+ ‘Sing to the Lord, you saints of his, and praise his holy Name.’
These are words from today’s psalm we have just sung. We are all called to be saints. Let’s imagine a group of aspiring saints in a church who are having a garden day, tidying up their church garden. One says, ‘right, now, here’s a list of the tasks to be done’, they organise everyone and then get busy sorting out the tea and bacon rolls, so everyone is provided for. But not everyone wants to be organised. Another one of the saints of this Church has been thinking about the wider picture. ‘No’, they say, ‘wait a minute, we can’t cut that hedge and we need to think about accessibility. We must move those stones in front of the gate and not bother trimming the rhododendrons’. It looks like a fight is brewing between saints one and two, but the third saint hasn’t noticed because they’ve gone off into a corner and are quietly weeding a remote flower bed while praying the Jesus Prayer and thinking about heaven.
Which one are you? I’m sure we have all these types here. I think I’m probably a mixture of them. The Organiser; the Intellectual; and the Thinker – or, the Extrovert; the Person of Principles; and the Introvert. ‘Sing to the Lord, you saints of his, and praise his holy Name.’ We are called to praise God, each in our own way because we are different types of people and we are called to be different types of saints.
The reason I’m saying this is because of our three readings today. We have the Conversion of St Paul; we have John having a vision of heaven; and we have Peter going fishing with John and, having messed up, being brought back to the way of love by the risen Christ. What they all have in common is that they show who they really are when they meet the risen Lord, the Lamb upon the throne, the Easter Jesus. Our Liturgy today gives us these three types to teach us about being a Christian and about the Church.
First is Peter, in the Gospel; the rock on which Christ builds his Church, the type of Bishops, Church leaders and those who serve others and make rotas. He is a fisherman, a practical man who jumps into the sea and gathers in the net with the fish, 153 fish symbolising gathering all the nations into the Church. He is a big impulsive bear of a man, but his heart leaps ahead of his abilities. After the last Supper he said to Jesus, ‘if all the others leave you, I will never betray you’. And then, at the crunch, when Jesus is captured, he denies him three times as the cock crows. Poor Peter.
Today’s psalm says, ‘For weeping may remain all night, and heavy sorrow borne; But with the dawn returns the light; rejoicing comes with morn’. Peter wept bitterly when he denied Jesus but now he gets a new chance. Three denials and three times Jesus calls forth his love and gives him a mission: feed my sheep, lead my Church. Die for me. We sung about it in the first hymn, ‘thrice fallen thrice restored’.
We notice Peter, but did you notice it was the disciple Jesus loved, John, who said to Peter ‘it is the Lord’ when they made the massive catch of fish. Earlier in John’s gospel John runs to the empty tomb first but holds back to let Peter in. John is the lover, the mystic, the contemplative. He sees things before the others but he isn’t arrogant, he doesn’t form a Church of the spiritual elite, he respects the leader Jesus has appointed. John shares his insights with Peter, Peter who has a big heart but usually less insight but who has been appointed leader of the Church. The John of Revelation in the second reading is probably not the beloved disciple who wrote the Gospel, but he is the same type, a mystic.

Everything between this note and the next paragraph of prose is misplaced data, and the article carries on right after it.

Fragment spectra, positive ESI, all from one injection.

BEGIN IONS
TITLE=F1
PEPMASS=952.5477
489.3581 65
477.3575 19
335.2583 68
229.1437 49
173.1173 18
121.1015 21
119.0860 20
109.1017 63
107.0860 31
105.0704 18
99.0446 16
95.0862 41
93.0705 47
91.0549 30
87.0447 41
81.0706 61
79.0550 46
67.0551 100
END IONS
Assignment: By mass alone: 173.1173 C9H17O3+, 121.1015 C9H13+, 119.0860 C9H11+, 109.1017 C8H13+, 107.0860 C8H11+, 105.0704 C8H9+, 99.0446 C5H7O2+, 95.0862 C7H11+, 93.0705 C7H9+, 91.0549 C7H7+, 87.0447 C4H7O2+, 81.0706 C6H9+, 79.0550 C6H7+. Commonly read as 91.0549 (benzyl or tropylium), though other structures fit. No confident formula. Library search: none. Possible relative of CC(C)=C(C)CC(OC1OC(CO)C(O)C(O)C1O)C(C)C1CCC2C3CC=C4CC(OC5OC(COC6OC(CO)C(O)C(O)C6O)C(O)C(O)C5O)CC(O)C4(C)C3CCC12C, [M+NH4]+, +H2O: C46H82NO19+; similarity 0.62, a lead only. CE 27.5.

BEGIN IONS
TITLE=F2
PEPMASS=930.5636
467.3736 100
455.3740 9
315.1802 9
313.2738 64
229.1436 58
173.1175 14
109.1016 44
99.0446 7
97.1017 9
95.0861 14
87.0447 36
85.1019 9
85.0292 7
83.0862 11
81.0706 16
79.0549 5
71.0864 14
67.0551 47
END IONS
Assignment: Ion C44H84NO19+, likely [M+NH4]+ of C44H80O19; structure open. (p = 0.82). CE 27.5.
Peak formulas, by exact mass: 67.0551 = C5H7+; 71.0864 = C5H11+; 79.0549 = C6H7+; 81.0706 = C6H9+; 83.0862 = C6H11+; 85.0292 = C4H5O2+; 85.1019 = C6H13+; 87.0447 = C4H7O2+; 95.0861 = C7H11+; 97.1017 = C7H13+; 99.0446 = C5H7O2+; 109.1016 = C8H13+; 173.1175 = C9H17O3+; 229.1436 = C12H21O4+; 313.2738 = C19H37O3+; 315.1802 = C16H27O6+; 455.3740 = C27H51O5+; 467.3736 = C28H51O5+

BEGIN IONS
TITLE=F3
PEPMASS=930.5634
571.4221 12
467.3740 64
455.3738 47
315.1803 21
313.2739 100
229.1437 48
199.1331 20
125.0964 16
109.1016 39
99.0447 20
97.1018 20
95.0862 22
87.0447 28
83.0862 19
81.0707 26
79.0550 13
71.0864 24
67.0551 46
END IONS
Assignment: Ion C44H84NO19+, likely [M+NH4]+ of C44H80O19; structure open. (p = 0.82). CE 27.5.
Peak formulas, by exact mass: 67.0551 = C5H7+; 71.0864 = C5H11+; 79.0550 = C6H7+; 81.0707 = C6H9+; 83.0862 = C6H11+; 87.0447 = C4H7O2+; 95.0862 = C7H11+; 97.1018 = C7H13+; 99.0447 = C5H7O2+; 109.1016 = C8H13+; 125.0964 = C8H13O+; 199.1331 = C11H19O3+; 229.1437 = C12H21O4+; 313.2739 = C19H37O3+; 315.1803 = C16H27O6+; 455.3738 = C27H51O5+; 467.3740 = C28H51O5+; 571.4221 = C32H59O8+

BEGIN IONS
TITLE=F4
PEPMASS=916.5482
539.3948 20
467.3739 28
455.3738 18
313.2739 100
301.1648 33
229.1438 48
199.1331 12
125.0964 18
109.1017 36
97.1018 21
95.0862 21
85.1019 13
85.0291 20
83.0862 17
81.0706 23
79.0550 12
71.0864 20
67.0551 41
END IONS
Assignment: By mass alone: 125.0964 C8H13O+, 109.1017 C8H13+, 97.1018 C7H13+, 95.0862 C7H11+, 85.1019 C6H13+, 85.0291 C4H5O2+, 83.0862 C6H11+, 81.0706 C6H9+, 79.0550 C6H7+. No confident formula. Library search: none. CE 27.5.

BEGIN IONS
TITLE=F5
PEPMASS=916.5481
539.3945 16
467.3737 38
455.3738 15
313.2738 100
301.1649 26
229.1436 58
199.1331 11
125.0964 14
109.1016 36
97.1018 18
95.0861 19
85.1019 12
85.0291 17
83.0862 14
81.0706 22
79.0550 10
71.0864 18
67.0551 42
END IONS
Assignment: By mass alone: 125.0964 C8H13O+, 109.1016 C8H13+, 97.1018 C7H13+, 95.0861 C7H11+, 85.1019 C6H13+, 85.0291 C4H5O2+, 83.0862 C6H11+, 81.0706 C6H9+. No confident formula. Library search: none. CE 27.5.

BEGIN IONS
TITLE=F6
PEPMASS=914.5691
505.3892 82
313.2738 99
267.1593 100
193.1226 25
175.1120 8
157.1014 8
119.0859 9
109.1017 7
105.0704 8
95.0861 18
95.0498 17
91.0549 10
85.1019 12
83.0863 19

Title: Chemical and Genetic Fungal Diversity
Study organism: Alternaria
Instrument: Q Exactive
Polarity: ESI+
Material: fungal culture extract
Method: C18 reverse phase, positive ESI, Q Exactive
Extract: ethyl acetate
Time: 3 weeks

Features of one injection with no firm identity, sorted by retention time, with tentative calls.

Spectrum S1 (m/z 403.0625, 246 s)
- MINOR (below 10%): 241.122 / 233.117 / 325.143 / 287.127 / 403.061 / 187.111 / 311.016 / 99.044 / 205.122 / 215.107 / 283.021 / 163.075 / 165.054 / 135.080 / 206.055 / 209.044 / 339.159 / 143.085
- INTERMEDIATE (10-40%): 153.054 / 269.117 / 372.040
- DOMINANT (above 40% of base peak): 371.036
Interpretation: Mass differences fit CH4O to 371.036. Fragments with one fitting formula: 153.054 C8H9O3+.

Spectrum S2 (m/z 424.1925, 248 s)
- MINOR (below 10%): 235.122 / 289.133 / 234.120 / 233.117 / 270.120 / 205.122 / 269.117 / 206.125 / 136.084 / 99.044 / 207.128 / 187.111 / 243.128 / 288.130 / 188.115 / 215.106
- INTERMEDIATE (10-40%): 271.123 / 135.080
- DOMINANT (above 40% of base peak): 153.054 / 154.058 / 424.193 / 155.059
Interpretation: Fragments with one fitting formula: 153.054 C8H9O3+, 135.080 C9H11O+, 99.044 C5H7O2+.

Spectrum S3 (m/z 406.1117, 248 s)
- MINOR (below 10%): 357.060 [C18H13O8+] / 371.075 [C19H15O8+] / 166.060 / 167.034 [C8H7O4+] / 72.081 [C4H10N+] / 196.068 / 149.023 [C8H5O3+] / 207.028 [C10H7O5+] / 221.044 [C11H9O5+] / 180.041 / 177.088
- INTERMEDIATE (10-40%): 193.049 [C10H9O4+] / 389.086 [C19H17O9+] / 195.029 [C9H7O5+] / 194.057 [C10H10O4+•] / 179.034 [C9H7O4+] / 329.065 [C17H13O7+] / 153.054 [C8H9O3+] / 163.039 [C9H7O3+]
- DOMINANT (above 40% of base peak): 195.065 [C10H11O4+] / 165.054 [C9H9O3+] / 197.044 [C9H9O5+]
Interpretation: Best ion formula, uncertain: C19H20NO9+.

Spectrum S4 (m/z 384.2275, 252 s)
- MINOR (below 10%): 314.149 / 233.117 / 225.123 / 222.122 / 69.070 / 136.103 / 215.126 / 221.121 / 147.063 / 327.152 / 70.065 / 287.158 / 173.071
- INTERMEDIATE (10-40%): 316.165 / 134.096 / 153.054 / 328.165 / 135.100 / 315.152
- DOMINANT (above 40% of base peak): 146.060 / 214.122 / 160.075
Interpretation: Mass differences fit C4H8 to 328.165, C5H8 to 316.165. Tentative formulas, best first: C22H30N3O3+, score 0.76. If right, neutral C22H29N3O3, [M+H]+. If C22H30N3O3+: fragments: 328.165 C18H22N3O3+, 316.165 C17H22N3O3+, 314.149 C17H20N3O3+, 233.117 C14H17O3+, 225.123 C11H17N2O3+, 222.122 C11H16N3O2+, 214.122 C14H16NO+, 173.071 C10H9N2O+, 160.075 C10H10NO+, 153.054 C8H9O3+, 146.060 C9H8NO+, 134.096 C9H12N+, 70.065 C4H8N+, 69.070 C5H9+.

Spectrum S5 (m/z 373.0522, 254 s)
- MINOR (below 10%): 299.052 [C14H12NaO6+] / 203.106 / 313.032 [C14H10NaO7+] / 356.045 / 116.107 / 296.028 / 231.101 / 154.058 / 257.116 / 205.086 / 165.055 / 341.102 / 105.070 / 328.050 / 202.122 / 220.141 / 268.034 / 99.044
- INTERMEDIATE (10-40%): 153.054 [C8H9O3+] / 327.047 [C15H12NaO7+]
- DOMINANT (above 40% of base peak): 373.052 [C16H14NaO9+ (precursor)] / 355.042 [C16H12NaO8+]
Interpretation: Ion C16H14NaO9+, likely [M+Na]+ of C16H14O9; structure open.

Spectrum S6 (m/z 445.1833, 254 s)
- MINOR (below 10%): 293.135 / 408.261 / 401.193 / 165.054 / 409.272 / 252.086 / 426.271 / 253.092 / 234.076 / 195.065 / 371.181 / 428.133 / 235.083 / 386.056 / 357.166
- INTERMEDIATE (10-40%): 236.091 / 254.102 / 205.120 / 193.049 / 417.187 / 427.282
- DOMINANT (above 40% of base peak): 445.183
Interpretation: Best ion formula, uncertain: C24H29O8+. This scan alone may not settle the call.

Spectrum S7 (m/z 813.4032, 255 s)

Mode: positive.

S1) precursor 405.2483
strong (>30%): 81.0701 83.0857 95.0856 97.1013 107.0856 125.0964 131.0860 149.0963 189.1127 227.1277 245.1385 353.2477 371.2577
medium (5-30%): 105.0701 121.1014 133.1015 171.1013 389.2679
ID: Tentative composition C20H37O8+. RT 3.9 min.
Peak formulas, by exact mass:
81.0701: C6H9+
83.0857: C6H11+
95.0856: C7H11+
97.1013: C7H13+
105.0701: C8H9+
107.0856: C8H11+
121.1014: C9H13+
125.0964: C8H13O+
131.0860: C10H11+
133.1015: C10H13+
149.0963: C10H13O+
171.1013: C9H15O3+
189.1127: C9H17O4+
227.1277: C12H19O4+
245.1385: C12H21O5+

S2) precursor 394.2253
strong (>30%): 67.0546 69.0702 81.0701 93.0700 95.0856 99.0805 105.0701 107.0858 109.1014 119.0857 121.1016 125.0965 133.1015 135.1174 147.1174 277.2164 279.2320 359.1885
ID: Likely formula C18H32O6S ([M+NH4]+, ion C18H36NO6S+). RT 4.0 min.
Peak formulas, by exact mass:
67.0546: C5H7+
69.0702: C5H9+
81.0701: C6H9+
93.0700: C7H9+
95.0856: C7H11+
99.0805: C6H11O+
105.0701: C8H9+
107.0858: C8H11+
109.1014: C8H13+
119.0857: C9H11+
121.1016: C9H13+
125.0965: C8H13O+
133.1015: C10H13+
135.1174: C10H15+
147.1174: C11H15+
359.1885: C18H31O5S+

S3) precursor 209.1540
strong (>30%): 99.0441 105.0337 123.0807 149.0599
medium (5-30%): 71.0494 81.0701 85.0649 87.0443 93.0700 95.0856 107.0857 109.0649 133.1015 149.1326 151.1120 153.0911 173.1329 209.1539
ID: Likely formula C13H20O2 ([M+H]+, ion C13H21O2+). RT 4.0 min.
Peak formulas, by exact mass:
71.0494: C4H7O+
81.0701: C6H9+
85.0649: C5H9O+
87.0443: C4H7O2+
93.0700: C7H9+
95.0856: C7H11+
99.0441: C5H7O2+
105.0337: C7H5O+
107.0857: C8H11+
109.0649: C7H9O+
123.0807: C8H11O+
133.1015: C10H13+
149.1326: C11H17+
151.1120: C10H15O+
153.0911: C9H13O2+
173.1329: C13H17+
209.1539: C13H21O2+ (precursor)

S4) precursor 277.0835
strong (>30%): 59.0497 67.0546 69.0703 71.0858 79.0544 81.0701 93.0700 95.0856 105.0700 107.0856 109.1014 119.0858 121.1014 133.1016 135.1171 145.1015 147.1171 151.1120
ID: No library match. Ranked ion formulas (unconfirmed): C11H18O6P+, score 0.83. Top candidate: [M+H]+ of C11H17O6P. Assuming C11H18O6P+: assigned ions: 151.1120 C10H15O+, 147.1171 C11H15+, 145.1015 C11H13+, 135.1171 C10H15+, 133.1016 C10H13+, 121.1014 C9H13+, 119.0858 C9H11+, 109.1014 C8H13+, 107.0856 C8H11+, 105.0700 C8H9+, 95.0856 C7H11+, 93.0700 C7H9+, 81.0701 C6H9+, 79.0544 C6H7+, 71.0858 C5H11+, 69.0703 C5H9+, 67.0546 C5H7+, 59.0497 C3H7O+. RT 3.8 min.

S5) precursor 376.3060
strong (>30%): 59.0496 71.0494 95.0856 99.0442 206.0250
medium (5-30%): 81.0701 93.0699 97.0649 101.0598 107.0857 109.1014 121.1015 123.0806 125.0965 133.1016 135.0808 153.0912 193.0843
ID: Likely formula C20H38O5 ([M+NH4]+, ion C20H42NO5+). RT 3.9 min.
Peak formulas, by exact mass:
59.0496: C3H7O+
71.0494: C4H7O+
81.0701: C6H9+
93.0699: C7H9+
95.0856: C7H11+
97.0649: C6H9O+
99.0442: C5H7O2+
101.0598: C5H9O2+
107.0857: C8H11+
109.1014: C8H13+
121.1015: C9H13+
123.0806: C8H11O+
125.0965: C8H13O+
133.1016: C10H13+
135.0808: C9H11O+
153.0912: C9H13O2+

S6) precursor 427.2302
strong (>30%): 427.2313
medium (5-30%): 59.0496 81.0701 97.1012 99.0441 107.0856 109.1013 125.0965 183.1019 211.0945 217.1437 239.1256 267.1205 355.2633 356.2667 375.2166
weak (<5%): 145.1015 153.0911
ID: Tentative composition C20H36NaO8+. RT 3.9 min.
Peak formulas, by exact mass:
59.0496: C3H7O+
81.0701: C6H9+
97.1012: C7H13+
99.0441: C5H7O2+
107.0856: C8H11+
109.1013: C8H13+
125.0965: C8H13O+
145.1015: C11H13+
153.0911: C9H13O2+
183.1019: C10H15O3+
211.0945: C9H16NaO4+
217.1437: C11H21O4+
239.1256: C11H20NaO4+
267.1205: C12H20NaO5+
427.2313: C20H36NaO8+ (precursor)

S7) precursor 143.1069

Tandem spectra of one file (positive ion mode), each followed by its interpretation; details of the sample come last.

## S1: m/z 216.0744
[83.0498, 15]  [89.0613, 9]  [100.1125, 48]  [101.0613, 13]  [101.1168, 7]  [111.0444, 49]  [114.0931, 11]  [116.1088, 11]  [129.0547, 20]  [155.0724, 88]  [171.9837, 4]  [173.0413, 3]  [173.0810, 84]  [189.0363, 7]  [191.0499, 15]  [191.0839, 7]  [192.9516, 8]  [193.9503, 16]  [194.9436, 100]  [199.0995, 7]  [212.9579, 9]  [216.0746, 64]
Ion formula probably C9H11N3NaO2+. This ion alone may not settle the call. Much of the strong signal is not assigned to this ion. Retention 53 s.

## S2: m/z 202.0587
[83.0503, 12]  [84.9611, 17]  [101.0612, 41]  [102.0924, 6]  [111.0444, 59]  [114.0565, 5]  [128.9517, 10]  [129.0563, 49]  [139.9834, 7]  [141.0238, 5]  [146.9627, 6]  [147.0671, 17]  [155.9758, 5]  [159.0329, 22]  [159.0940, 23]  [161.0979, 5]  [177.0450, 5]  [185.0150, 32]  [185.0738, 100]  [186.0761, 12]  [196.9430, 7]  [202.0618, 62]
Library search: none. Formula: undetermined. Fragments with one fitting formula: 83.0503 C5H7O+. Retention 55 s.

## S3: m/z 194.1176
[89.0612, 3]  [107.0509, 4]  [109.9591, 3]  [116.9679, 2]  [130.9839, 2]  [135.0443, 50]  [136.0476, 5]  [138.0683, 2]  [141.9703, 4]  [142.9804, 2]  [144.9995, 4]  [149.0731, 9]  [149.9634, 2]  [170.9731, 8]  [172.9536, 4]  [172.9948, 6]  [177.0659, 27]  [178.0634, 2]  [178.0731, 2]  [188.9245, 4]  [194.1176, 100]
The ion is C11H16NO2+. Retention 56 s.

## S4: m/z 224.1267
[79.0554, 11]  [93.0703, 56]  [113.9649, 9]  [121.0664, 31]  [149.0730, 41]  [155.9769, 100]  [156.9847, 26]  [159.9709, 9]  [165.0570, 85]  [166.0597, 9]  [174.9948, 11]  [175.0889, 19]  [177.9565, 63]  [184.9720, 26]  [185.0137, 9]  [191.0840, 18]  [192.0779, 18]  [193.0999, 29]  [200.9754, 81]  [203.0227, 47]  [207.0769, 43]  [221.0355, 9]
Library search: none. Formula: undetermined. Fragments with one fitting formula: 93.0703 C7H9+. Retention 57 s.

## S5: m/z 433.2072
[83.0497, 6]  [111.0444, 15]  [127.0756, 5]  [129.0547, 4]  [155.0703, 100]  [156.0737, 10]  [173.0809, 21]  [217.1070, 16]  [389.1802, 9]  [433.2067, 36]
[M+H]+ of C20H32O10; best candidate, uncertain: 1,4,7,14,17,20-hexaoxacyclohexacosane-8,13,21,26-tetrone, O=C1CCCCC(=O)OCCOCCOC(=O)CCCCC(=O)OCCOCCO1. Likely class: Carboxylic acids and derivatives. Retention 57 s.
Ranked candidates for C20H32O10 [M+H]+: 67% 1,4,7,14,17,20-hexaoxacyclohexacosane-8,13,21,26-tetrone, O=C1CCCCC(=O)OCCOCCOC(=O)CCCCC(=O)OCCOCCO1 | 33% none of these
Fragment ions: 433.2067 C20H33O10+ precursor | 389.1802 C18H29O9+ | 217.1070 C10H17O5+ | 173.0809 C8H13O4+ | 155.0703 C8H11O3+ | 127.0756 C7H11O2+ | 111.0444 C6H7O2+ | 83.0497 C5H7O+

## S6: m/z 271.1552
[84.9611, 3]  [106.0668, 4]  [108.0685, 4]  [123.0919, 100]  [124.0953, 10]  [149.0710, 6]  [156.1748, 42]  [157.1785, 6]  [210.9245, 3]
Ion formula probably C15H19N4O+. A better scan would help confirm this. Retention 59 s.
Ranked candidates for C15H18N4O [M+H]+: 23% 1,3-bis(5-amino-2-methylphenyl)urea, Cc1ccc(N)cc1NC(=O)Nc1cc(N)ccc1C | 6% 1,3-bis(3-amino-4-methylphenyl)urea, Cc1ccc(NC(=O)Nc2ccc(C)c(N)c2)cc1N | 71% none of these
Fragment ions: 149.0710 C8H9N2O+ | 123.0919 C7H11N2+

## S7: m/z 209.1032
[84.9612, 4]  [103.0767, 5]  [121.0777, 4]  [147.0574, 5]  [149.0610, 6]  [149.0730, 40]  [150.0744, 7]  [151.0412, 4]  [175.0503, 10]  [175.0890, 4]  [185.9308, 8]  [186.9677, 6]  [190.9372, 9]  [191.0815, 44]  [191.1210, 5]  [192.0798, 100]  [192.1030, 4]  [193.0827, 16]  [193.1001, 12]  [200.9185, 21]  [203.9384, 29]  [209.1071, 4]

Finally there is Paul, Saul the persecutor, the scholarly rabbi who takes ideas to their logical conclusions and acts on them. Jesus doesn’t argue with this zealot but blasts him with glory on the way to Damascus, ‘why do you persecute me?’ Paul thought he was persecuting dangerous religious dissidents but in a flash of light he knew these Christians were the Body of Christ, by persecuting them he was persecuting Christ the Lord, and for Jews ‘Lord’ is a name of God. Paul was wrong. He goes on retreat to Arabia, then turns his phenomenal insight and talent to preaching Jesus and founding Churches. Paul is a prophet, he speaks truth to power. In Galatians he says that soon after his conversion he tells Peter to his face he has got things wrong. On the other hand you see Peter and James criticising Paul in their letters.
So we have three saints in creative tension, three types at the beginning of the Church. Peter; Paul and John. The Organiser; the Intellectual; and the Thinker – the Leader; the Prophet; and the Mystic. John, Paul and Peter (like John, Paul, Ringo and George) thus all contribute something unique to the mix. Some say that John the Mystic represents the Eastern Orthodox Churches, Paul the Preacher the Protestants, and Peter the Pope the Roman Catholics, but I’m not convinced. Jesus himself includes all three as he is called King, Prophet and Priest. We are about to say in the Creed that we believe in One Catholic Church. ‘Catholic’ is from a Greek phrase ‘kath’holon’ meaning ‘according to the whole’ or ‘universal’. The Scottish Episcopal Church is a part of this Catholic Church and if we are serious about being Catholics we must hold these three gifts in a creative tension. This is true in our Church, we have all three types here among us. This is also true in each of us, we each have bits of John, Paul & Peter in us as we pray, share the faith and stand up for the truth, and serve others. Which one of these do we most need to develop in our own life?